Through their letters, the two are able to support each other through annoying roommates, dumb family drama, and broken hearts; not to mention they have to figure out what they want to do for the rest of their lives. As something more slowly grows between the two friends, are they sure that it's something they want to pursue?

I read this book a few months ago, finishing most of it on the train ride back to Chicago from Michigan. The letter format really helps to bring the characters to life, through their writing quirks, letter lengths, and gaps in writing. Some of the references they use throughout, especially music, help to place the reader more squarely in the time period (the 1980s).

The romance aspect of the book is slightly predictable, but that doesn't take away from the entertainment quality of the book itself. Readers who are fans of romance, especially young adult romance, will find this book endearing. Fans of writers like Sarah Dessen will definitely enjoy Kun and Mullen's writing.

3.5/5 stars

Wednesday, August 9, 2017

Review: True Letters from a Fictional Life


"I've always wanted to wake up one day in a world where I liked the right people, and they liked me in return. I worry it'll never happen." --Kenneth Logan, True Letters from a Fictional Life

James Liddell's written and actual live are two very different things. To anyone who knows him, James is a well-rounded, well liked athlete, dating the equally well liked Theresa. But when he's alone, he tells a different story--he fills his drawers with letters to people that he never intends to send, about things that he could never say aloud. When these letters mysteriously start getting sent, he grows worried that everyone will find out his darkest secret: that he likes boys. Will James ever get to escape his life of fiction?

This book is much more lighthearted than most LGBTQ fiction that I've read, especially recently. I liked the concept of the story, as using fiction as an escape is a familiar notion for a fellow writer. James uses his letters to say things that he never thought he'd be able to say aloud--but, when they actually get out, they allow him to fully accept who he is.

Though he was the protagonist, James wasn't my favorite character in the book. At times, he felt a little flat to me, despite his vivid inner life shown through his writing. Some of the side characters, like James's love interest (the name is escaping me), I found to be more interesting, adding intrigue to the story.

Overall, I think this is a story that many teens will relate to, with heart-melting romantic moments that will please romance fans.

4/5 stars

Tuesday, August 1, 2017

Review: The Female of the Species





"You see it in all animals - the female of the species is more deadly than the male." 
-Mindy McGinnis, The Female of the Species

When Alex's older sister, Anna, was murdered, Alex unleashed what she knows best: violence. She knows how to kill someone. And though she doesn't feel bad about it, as her crime goes unpunished, she quickly folds into the shadows, hiding from her fellow classmates.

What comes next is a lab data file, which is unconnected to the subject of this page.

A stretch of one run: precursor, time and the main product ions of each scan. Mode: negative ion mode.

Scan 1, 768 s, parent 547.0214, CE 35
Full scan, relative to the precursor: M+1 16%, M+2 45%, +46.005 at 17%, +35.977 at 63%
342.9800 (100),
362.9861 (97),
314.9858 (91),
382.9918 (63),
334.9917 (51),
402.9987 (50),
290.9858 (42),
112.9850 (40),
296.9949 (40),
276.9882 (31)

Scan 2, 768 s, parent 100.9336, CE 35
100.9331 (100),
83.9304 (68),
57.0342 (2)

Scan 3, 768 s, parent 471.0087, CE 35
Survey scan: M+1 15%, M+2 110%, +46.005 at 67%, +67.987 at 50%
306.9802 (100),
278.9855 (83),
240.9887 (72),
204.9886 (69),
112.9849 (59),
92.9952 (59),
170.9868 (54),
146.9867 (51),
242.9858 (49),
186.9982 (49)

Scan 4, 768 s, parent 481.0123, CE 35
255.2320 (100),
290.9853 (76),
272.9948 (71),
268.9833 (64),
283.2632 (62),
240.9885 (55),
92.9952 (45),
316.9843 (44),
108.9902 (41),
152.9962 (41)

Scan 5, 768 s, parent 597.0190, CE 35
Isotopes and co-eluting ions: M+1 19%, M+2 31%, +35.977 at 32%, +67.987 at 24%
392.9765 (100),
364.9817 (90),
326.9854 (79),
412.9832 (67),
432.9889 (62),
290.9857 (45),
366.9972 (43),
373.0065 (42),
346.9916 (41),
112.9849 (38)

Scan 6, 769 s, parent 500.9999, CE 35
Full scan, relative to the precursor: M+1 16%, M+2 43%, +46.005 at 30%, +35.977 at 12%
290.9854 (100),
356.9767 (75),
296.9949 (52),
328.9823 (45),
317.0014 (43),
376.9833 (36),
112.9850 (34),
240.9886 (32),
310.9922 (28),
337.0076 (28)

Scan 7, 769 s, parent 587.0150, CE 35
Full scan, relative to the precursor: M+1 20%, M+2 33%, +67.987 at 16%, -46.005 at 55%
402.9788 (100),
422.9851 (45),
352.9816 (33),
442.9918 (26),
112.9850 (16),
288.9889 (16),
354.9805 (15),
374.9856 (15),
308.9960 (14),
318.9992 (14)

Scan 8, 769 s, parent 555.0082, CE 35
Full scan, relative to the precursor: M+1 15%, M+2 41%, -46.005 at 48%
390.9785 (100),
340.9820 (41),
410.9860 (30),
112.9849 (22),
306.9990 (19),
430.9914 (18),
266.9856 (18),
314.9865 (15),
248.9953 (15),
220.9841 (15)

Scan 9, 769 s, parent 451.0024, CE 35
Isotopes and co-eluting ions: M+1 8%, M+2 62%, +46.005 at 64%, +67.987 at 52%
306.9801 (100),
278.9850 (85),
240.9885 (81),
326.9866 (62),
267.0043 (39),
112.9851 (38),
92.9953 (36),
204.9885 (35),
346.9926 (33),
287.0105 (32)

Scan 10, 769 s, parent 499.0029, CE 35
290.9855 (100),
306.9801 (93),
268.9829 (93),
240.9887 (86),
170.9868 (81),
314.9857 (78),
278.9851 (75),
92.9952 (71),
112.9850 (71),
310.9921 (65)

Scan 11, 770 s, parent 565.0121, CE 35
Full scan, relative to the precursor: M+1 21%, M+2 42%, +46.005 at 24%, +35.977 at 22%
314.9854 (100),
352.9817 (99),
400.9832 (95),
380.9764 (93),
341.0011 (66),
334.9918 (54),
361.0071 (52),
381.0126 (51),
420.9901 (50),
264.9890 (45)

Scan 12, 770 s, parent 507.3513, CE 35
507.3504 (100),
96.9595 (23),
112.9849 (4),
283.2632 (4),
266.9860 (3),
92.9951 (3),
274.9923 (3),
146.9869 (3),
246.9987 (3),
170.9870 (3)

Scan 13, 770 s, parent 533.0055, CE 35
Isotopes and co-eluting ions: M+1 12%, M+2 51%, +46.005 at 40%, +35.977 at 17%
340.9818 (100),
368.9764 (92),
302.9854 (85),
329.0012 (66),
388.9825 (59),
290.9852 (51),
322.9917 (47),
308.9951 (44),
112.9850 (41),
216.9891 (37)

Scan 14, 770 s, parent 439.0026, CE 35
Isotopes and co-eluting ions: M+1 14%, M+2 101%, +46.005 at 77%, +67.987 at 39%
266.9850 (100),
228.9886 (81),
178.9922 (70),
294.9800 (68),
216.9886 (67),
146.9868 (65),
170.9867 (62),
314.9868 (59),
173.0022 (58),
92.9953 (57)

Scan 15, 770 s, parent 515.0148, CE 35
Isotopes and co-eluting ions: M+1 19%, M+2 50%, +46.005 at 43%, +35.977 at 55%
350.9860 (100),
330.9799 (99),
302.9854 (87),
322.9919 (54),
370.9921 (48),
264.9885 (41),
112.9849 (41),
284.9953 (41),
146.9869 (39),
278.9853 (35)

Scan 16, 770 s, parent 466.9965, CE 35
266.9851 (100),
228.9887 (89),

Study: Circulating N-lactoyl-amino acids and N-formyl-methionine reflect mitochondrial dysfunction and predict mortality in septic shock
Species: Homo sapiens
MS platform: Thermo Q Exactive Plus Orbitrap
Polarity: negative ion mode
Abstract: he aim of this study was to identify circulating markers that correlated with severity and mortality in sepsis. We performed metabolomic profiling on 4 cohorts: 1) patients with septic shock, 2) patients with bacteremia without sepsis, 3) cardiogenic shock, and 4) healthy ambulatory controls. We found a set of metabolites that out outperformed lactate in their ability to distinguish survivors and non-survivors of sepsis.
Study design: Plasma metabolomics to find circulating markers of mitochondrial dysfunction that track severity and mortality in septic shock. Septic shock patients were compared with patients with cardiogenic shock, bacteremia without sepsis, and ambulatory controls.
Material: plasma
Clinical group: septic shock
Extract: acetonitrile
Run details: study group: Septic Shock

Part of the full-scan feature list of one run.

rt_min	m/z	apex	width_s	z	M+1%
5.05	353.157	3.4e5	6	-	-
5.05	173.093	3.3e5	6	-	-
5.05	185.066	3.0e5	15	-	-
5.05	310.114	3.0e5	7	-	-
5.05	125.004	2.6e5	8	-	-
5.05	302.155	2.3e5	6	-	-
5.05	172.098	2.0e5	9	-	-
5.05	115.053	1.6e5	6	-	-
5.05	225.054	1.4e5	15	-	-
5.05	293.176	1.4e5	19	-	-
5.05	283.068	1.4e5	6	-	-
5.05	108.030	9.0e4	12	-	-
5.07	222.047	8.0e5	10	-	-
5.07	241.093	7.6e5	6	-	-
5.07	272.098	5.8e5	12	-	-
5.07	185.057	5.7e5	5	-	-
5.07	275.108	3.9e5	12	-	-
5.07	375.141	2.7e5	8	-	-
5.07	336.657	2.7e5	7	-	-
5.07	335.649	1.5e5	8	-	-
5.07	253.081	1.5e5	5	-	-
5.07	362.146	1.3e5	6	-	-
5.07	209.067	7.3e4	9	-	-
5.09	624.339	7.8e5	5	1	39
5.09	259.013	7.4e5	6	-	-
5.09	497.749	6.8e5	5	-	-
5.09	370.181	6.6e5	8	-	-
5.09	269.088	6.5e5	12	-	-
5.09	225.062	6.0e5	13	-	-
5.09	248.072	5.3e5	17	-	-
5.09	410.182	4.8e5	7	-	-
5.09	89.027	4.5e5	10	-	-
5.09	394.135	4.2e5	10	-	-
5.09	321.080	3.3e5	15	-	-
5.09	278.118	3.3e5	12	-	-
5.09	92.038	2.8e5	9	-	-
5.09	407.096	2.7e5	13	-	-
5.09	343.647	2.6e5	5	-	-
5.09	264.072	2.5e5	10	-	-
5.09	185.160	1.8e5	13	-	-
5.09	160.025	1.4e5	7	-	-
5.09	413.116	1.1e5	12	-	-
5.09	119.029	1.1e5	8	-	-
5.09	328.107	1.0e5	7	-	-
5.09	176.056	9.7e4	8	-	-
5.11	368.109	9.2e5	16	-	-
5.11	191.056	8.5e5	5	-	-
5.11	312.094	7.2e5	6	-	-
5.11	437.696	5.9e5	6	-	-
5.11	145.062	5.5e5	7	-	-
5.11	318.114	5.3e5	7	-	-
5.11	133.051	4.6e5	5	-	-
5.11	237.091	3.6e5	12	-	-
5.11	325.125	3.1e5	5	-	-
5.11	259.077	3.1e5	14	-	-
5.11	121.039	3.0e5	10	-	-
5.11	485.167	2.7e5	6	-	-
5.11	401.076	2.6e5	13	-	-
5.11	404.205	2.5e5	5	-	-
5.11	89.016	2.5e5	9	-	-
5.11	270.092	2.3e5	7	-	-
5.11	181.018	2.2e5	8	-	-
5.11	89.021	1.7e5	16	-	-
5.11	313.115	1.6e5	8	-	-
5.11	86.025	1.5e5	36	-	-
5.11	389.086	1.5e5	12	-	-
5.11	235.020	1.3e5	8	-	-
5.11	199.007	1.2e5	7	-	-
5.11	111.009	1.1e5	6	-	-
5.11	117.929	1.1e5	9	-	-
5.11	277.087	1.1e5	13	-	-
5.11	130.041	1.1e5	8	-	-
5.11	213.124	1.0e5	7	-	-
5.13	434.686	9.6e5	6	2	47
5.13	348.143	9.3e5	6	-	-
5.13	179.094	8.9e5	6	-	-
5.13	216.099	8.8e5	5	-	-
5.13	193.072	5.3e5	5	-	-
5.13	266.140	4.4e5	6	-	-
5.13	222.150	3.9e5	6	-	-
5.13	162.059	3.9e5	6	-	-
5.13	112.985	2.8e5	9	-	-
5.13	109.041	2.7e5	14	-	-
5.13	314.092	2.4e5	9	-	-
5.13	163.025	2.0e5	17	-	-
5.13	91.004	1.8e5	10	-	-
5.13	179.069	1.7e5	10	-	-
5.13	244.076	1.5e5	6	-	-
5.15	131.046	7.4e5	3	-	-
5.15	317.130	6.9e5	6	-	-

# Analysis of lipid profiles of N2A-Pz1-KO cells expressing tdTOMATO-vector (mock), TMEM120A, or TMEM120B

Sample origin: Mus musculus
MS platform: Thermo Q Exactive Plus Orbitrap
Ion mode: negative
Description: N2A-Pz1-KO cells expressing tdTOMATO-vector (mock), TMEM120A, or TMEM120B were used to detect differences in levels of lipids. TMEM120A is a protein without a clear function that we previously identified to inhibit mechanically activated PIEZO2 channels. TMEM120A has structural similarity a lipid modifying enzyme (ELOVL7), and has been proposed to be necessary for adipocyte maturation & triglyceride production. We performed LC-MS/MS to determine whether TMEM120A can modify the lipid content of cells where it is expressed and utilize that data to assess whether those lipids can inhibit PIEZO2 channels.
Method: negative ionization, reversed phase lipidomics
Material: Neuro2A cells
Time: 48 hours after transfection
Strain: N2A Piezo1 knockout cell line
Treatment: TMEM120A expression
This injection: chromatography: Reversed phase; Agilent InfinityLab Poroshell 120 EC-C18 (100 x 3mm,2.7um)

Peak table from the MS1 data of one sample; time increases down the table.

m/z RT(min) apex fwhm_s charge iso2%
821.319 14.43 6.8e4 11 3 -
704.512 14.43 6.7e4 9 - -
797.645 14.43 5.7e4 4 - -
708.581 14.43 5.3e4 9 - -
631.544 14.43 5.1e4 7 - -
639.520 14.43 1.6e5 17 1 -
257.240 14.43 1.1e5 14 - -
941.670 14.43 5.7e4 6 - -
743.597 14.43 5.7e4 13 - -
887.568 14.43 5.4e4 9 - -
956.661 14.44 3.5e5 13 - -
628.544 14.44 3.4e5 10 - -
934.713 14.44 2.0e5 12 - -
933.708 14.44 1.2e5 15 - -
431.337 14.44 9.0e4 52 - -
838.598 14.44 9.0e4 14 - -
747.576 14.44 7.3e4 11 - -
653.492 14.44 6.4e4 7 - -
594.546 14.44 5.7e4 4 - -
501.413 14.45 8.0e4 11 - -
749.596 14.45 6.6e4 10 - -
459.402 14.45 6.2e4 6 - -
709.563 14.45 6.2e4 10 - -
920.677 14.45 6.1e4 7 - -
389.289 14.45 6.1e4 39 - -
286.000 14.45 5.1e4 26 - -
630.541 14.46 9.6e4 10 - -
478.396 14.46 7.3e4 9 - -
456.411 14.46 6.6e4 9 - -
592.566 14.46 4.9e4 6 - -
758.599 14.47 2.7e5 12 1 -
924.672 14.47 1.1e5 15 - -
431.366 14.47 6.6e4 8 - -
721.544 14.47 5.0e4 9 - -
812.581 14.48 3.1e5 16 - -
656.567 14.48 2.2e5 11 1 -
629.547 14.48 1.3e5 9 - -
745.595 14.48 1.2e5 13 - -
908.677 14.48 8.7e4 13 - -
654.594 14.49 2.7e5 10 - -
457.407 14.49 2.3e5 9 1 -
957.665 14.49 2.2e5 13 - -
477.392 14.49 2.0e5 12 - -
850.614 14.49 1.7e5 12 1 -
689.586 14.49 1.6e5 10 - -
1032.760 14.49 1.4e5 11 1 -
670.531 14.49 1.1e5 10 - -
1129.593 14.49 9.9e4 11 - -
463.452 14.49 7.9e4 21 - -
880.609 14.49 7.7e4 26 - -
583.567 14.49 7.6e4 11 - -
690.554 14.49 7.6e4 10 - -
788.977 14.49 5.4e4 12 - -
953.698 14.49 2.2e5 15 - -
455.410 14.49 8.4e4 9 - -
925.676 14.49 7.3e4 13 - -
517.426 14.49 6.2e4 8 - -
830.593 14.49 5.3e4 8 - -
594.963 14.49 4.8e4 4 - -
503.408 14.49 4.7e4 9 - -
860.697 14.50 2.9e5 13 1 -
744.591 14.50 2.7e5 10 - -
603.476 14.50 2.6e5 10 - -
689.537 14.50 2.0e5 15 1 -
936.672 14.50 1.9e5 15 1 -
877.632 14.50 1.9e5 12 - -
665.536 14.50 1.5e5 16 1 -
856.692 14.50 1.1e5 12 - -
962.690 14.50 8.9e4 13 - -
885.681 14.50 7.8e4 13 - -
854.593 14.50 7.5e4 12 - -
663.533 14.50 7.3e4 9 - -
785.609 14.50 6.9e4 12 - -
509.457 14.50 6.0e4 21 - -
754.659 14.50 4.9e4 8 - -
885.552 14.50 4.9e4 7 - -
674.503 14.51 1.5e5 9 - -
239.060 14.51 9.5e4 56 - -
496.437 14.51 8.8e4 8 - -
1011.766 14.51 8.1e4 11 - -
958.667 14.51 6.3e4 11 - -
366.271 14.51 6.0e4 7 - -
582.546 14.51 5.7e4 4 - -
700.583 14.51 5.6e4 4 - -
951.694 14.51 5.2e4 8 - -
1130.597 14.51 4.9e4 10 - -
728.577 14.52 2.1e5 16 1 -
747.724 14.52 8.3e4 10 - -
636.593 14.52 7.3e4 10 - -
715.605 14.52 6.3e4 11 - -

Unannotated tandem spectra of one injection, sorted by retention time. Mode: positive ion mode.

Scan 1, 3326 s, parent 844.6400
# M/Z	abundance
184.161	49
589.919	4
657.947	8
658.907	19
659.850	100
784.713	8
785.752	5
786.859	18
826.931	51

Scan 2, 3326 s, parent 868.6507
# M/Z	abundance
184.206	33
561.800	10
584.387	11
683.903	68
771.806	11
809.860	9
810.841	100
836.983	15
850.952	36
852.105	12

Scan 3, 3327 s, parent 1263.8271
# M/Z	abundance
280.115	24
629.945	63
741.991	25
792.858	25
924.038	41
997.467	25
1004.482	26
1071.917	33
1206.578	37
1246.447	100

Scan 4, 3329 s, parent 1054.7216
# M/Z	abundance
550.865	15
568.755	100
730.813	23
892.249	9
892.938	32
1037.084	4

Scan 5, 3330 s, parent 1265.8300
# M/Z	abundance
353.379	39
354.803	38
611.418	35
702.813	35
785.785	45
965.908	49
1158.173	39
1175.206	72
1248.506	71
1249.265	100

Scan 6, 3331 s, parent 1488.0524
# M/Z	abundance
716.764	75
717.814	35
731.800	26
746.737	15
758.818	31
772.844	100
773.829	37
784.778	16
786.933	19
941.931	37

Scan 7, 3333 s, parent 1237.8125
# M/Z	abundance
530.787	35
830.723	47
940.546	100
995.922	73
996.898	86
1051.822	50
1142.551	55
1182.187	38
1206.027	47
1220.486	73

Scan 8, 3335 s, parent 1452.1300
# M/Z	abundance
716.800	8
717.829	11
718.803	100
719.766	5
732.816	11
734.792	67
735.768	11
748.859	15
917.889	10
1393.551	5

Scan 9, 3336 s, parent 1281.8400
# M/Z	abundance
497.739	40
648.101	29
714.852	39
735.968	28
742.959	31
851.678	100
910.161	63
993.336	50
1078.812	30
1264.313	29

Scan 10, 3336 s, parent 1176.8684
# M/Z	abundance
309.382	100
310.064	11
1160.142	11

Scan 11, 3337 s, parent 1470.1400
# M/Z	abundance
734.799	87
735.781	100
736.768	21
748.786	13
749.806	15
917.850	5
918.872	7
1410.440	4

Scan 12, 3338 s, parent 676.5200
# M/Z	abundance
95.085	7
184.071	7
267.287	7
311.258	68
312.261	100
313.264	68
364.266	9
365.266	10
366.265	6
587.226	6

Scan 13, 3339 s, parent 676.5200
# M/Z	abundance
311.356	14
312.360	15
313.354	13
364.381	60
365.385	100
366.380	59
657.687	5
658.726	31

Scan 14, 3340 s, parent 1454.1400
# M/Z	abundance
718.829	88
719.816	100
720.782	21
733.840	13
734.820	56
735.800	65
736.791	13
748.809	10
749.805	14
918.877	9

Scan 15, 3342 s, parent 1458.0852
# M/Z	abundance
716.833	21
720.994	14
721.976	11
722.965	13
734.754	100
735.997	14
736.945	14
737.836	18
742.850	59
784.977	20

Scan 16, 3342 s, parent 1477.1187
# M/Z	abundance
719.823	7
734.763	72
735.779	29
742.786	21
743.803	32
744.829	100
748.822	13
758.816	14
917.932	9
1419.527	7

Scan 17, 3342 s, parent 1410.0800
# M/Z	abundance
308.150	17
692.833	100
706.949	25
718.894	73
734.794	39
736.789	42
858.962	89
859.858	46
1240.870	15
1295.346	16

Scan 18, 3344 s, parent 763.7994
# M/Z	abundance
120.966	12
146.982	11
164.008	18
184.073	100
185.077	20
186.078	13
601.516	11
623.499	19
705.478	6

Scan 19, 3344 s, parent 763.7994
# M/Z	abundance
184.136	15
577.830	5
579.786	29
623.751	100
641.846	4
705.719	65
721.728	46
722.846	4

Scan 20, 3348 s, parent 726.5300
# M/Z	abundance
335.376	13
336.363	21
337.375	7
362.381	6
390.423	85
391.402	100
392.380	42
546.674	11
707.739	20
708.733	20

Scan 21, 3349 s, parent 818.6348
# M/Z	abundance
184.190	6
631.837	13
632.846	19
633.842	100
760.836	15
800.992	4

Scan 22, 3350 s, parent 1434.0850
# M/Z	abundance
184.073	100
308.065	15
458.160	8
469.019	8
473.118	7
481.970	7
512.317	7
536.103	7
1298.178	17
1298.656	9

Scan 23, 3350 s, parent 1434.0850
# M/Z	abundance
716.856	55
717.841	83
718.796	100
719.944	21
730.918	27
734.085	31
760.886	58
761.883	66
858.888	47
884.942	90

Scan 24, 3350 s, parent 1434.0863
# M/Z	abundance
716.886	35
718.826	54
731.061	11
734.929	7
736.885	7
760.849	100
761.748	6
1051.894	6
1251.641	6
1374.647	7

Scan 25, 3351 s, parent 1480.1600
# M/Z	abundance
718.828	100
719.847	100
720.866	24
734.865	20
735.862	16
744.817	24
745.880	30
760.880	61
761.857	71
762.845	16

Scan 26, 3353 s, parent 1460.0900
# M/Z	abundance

At least, so she thinks. Jack and Peekay see her. Jack, the star athlete, the jock that everyone wants, in the running for valedictorian. But all Jack wants is to know Alex. Peekay is the preacher's daughter, which doesn't stop her from acting out once in a while. Peekay and Alex begin working together at the animal shelter, where Peekay sees Alex's protective nature.

Brought together through unlikely circumstances, Alex, Jack, and Peekay navigate the waters of their senior year. Until Alex's true nature breaks out at a party one night, sending the three on a path that's going to change their lives forever.

Though probably not for the squeamish or sensitive, this book is an absolutely important read. Mindy McGinnis exposes rape culture through the story of Alex and her desire to get revenge for her sister. Alex's character in particular points out the flaws of our society when it comes to dealing with rape, especially in the way that we help to perpetuate it with things like "boys will be boys," as Alex points out:

"But boys will be boys, our favorite phrase that excuses so many things, while the only thing we have for the opposite gender is women, said with disdain and punctuated with an eye roll."

These kinds of statements punctuate the novel, forcing the reader to think about rape culture and gender and how they might contribute to that.

In addition to the morally grey center of the novel, McGinnis also creates realistically complex characters that aid in the exploration of important themes. Told in alternating perspectives from Alex, Jack, and Peekay, the reader gets a glimpse into each one of their characters, each one as complex as the next. The three main characters as supported by an almost equally complex supporting cast, expertly destroying the stereotype that teenagers can't be complex.

Overall, if you can get past some of the descriptions and violence against animals (which I'll admit was difficult for me), this is definitely a must-read. Add it to your TBR shelf immediately.

5/5 Stars

Wednesday, May 24, 2017